You have more than your fair share of decisions to make when choosing a school for your child, from its sector, gender and ethos, to some of the more practical considerations like location. For many families, the local school is a natural choice — after all, it’s nice and close and it’s likely that most of your child’s friends will be enrolling there too.
For others, the decision is a little more complex. Perhaps a school further from home has a special academic program, offers sports that your child is interested in or simply outshines your local school.
Here we explain the options for parents considering schools further from home, both in the government and non-government sectors, as well as some of the practical considerations that you will need to think about.
Government schools are separated into zones (or districts) and many require students to live in the local catchment area in order to be granted a place. If you are hoping to enrol your child in a school outside of your zone, it’s best to contact individual schools to discuss some of the practicalities, such as whether the school has enough places to take your child. Some schools may require that you schedule an interview to discuss your reasons for an out-of-area enrolment. It is a very real possibility that government schools outside your zone will reach their enrolment capacity just by enrolling students from within their catchment, which is often the case at high-performing government secondary schools.For more information about government schooling, visit the education department website in your state:
- Australian Capital Territory: Education and Training Directorate
- New South Wales: Department of Education (NSW)
- Northern Territory: Department of Education (NT)
- Queensland: Department of Education and Training (QLD)
- South Australia: Department for Education and Child Development
- Tasmania: Department of Education (TAS)
- Victoria: Department of Education and Training (VIC)
- Western Australia: Department of Education (WA)
Independent and Catholic schools
Families researching schools in the Catholic and independent sectors often consider those outside of their immediate area. Independent schools do not generally place any restrictions on their enrolment, although many use waiting lists and have enrolment processes that begin much earlier than in government schools. Catholic schools, while not necessarily restricting enrolments based on zones, may take your location into account when considering your child’s enrolment. For example, a student who is Catholic and from the local parish may take preference over one who lives further away. A further consideration is that enrolling your child in a ‘feeder’ primary school may help them to secure enrolment in a particular secondary school.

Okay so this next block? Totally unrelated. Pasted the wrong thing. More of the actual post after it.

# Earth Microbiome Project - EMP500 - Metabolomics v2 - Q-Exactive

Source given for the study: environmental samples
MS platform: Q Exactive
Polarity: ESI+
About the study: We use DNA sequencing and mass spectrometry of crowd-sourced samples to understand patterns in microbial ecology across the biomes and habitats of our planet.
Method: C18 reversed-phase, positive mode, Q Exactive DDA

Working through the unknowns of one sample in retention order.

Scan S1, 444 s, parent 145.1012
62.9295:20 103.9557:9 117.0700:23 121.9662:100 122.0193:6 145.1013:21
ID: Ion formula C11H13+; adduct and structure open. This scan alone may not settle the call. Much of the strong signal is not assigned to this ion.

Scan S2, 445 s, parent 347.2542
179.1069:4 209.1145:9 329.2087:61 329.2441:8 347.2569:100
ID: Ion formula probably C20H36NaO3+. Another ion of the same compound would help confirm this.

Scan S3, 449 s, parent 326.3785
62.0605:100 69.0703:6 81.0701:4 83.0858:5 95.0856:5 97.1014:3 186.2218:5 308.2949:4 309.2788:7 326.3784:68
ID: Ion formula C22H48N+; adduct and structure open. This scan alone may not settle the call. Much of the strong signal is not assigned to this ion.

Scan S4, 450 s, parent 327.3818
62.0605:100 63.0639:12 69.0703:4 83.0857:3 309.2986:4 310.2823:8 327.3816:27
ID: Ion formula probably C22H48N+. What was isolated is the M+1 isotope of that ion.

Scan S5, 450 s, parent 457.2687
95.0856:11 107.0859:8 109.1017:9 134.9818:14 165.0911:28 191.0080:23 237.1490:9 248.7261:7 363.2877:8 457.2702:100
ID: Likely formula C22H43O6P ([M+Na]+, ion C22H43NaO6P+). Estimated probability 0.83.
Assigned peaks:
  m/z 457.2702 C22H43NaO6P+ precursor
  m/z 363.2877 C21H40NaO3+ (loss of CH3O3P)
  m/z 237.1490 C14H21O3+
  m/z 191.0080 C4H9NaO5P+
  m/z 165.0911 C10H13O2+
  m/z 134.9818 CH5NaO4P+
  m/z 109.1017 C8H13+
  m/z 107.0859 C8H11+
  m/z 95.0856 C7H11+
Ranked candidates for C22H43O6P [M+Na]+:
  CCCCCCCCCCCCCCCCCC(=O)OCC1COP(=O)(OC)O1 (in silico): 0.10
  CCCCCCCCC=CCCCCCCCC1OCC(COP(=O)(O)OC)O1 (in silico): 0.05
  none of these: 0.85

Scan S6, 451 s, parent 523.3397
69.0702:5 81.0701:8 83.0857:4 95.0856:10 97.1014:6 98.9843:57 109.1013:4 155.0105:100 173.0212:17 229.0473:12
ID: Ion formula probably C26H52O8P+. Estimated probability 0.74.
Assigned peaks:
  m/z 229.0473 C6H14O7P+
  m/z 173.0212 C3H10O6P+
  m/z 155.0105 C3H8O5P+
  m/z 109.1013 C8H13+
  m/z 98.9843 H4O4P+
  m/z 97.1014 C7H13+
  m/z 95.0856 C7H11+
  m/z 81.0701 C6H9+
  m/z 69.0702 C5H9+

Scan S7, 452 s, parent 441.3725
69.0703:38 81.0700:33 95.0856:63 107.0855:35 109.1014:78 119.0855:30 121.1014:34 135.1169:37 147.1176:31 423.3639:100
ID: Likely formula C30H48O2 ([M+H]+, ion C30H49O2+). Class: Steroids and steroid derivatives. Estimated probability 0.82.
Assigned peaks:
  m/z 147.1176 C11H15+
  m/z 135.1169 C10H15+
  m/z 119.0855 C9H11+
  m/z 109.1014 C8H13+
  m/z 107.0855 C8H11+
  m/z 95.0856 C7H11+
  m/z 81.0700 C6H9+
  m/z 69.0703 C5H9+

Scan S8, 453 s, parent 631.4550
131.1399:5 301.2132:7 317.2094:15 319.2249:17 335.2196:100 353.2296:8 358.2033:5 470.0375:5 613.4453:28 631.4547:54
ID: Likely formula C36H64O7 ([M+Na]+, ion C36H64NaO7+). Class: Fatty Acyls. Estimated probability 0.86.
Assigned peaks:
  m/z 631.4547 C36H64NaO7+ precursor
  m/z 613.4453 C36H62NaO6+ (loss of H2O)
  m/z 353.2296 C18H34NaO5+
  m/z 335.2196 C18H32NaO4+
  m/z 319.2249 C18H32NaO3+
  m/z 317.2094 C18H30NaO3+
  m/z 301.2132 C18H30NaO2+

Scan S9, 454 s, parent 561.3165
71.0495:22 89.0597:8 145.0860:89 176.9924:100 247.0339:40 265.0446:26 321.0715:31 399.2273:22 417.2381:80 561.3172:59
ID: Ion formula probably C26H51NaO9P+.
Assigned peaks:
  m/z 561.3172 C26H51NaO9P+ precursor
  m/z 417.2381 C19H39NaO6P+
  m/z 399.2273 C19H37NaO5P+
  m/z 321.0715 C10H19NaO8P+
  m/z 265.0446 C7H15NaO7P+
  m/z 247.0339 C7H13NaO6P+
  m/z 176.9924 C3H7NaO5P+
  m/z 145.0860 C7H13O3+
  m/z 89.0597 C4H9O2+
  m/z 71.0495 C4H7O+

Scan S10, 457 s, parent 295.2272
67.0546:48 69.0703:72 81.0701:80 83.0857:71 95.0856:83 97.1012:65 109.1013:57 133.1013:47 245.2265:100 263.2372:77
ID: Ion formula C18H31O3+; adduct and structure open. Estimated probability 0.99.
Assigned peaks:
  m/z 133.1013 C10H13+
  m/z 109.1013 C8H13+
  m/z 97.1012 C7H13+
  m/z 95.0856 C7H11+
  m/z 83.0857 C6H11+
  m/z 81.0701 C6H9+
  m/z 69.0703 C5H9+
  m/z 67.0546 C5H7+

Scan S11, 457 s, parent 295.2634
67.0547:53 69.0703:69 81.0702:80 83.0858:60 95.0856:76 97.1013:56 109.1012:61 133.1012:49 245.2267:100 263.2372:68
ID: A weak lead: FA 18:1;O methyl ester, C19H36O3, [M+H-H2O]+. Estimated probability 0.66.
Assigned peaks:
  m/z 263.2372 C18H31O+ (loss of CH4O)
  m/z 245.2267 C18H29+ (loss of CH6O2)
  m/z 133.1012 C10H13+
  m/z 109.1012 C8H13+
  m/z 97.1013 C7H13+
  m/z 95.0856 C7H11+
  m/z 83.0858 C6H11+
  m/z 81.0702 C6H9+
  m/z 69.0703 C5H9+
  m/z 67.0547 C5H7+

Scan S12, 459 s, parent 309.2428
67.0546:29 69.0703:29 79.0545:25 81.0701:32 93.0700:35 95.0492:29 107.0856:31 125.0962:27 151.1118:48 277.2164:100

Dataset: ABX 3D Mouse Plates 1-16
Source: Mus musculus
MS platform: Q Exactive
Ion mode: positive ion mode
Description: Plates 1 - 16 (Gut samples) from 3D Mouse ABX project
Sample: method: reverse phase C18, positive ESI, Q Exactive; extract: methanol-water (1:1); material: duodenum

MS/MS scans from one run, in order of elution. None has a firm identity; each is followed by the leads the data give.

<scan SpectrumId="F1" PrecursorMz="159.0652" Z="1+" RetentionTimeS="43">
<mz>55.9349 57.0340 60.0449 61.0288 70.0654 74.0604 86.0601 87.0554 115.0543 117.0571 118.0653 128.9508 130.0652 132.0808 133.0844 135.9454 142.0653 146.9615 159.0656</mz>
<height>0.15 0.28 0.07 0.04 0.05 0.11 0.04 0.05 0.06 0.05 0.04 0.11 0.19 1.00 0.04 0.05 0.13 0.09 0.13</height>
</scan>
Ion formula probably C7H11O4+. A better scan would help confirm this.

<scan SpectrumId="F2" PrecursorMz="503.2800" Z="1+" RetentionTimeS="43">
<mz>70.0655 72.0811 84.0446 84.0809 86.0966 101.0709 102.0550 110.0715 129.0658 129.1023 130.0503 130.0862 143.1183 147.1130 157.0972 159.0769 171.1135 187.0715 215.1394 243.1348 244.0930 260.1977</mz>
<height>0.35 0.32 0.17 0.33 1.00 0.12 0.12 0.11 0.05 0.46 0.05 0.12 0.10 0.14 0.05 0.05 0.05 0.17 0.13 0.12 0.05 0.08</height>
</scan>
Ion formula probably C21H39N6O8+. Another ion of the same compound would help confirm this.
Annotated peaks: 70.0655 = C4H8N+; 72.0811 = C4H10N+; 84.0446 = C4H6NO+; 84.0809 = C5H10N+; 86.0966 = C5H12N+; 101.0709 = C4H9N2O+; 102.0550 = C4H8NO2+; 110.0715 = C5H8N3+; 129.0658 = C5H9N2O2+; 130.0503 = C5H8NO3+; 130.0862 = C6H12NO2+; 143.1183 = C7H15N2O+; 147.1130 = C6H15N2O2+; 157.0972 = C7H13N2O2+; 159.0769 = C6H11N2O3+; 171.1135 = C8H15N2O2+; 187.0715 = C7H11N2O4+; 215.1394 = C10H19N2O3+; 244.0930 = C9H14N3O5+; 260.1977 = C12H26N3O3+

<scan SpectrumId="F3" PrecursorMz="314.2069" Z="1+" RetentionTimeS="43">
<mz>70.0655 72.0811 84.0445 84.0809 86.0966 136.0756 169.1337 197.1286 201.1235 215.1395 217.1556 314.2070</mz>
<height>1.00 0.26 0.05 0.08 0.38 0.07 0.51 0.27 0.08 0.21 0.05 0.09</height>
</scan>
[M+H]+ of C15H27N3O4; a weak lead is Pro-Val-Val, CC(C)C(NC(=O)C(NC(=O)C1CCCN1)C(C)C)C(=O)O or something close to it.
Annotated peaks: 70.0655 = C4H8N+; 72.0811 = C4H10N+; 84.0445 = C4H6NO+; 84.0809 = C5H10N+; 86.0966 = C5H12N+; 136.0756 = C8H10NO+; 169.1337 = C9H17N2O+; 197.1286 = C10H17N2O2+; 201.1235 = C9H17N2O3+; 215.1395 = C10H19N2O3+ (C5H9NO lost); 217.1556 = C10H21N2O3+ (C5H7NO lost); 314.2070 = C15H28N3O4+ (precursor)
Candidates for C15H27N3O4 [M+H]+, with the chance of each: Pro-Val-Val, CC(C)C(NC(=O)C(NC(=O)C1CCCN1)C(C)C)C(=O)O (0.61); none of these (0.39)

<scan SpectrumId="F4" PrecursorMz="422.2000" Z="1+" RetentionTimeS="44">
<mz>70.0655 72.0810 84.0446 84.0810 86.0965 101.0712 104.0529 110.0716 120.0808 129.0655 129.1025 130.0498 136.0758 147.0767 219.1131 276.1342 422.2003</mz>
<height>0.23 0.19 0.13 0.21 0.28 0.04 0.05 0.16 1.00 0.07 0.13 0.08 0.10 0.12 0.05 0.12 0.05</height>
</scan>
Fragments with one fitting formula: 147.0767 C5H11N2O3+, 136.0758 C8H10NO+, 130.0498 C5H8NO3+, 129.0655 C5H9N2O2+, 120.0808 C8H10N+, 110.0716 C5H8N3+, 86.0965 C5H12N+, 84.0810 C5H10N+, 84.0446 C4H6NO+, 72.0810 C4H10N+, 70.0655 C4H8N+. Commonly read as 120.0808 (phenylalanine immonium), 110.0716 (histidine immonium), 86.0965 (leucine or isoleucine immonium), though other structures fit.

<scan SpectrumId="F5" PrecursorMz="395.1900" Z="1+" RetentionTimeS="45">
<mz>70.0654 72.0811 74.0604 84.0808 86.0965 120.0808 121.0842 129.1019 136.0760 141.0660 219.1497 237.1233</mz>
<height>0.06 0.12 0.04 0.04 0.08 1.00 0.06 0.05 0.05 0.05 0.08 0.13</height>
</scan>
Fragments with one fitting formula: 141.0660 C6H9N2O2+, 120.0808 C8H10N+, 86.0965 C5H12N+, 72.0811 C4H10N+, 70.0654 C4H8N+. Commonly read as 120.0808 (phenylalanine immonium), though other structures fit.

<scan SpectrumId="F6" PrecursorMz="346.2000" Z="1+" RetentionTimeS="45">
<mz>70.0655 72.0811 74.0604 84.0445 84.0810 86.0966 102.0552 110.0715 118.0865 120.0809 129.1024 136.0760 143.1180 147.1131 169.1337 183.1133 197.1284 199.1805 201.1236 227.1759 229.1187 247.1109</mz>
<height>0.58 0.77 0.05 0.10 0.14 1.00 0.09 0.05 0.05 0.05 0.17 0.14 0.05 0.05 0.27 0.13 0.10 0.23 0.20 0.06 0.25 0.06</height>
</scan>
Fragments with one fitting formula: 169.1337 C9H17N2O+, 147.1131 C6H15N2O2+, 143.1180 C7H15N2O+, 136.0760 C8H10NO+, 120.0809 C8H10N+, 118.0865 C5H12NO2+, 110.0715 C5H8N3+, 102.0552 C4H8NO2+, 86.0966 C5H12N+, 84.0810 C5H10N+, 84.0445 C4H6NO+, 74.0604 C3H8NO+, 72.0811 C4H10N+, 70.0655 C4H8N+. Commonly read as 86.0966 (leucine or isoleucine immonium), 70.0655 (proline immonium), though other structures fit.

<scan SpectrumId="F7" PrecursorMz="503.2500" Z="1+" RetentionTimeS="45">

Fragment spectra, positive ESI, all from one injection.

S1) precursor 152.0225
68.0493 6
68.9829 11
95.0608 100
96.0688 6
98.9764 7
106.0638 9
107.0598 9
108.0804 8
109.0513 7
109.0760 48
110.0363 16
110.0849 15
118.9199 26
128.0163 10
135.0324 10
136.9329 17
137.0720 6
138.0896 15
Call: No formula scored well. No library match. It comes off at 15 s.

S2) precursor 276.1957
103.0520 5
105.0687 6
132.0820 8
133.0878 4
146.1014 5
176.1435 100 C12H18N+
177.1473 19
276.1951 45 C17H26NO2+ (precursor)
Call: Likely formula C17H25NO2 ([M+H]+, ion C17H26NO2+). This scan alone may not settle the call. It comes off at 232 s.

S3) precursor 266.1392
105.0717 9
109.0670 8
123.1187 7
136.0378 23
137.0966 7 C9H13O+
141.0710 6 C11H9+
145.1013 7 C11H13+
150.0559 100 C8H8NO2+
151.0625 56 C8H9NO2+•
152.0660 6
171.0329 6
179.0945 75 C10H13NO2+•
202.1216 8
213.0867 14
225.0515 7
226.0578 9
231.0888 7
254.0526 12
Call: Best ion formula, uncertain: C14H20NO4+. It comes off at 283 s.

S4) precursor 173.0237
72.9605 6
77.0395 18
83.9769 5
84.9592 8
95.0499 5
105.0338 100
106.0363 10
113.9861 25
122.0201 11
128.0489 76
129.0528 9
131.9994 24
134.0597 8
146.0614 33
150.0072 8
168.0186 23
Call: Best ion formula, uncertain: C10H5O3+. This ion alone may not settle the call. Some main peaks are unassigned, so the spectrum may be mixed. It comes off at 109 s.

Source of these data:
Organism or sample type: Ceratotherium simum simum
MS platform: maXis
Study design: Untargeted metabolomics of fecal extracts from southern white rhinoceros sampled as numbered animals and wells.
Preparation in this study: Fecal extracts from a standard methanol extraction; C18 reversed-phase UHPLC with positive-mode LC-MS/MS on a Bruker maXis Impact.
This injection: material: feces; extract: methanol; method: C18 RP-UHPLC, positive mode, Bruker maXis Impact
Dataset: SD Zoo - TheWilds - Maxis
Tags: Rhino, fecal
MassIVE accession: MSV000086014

For more information about Catholic schooling, visit the relevant association website in your state.
- Australian Capital Territory: Catholic Schools NSW/ACT
- New South Wales: Catholic Schools NSW/ACT
- Northern Territory: Catholic Education Office Northern Territory
- Queensland: Queensland Catholic Education Commission
- South Australia: Catholic Education South Australia
- Tasmania: Tasmanian Catholic Education Office
- Victoria: Catholic Education Melbourne
- Western Australia: Catholic Education Western Australia
For more information about independent schooling, visit the relevant association website in your state:
- Australian Capital Territory: Association of Independent Schools of the ACT
- New South Wales: Association of Independent Schools of NSW
- Northern Territory: Association of Independent Schools of the Northern Territory
- Queensland: Independent Schools Queensland
- South Australia: Association of Independent Schools of SA
- Tasmania: Independent Schools Tasmania
- Victoria: Independent Schools Victoria
- Western Australia: Association of Independent Schools of Western Australia
Considerations when choosing a school outside the local area
When making this decision, it’s also worth thinking about the following:
Does the school place significant restrictions on enrolments?When you begin researching your child’s options, it’s important to have a careful look at each school’s enrolment process. Some government schools have very strict zone restrictions, which may not even cover the full suburb in which they are located, meaning that they are unlikely to take out-of-area enrolments. Some schools even require parents to provide utility bills and rate payment slips or lease agreements as proof of residence in the local area.
Is an out-of-area school a practical choice?It’s worth considering both how far your child will need to travel and to think about how this will work in practice (whether you will drive them or whether they will take public transport). For example, you may consider what time they will need to wake up in the morning and what time will they get home — an extra hour or two each day quickly adds up over a long term. If they are taking public transport, can they take a single bus or train the whole way or will they need to swap services? Also consider how this will affect their ability to participate in before- or after-school activities, such as Ride2School days.
Are there any other implications for your child?In addition to some of the more practical considerations, like transport arrangements, give some thought to how they will maintain their existing friendships if they will be attending a different school than their current classmates. It’s possible that your child will feel a little alienated among classmates who are all from a similar area and who may have attended the same primary schools. And, even if they do make new friends, it may prove difficult to have unplanned play-dates with them if you do not live locally.
For detailed information about your state or territory’s enrolment procedures, visit the relevant Department of Education website.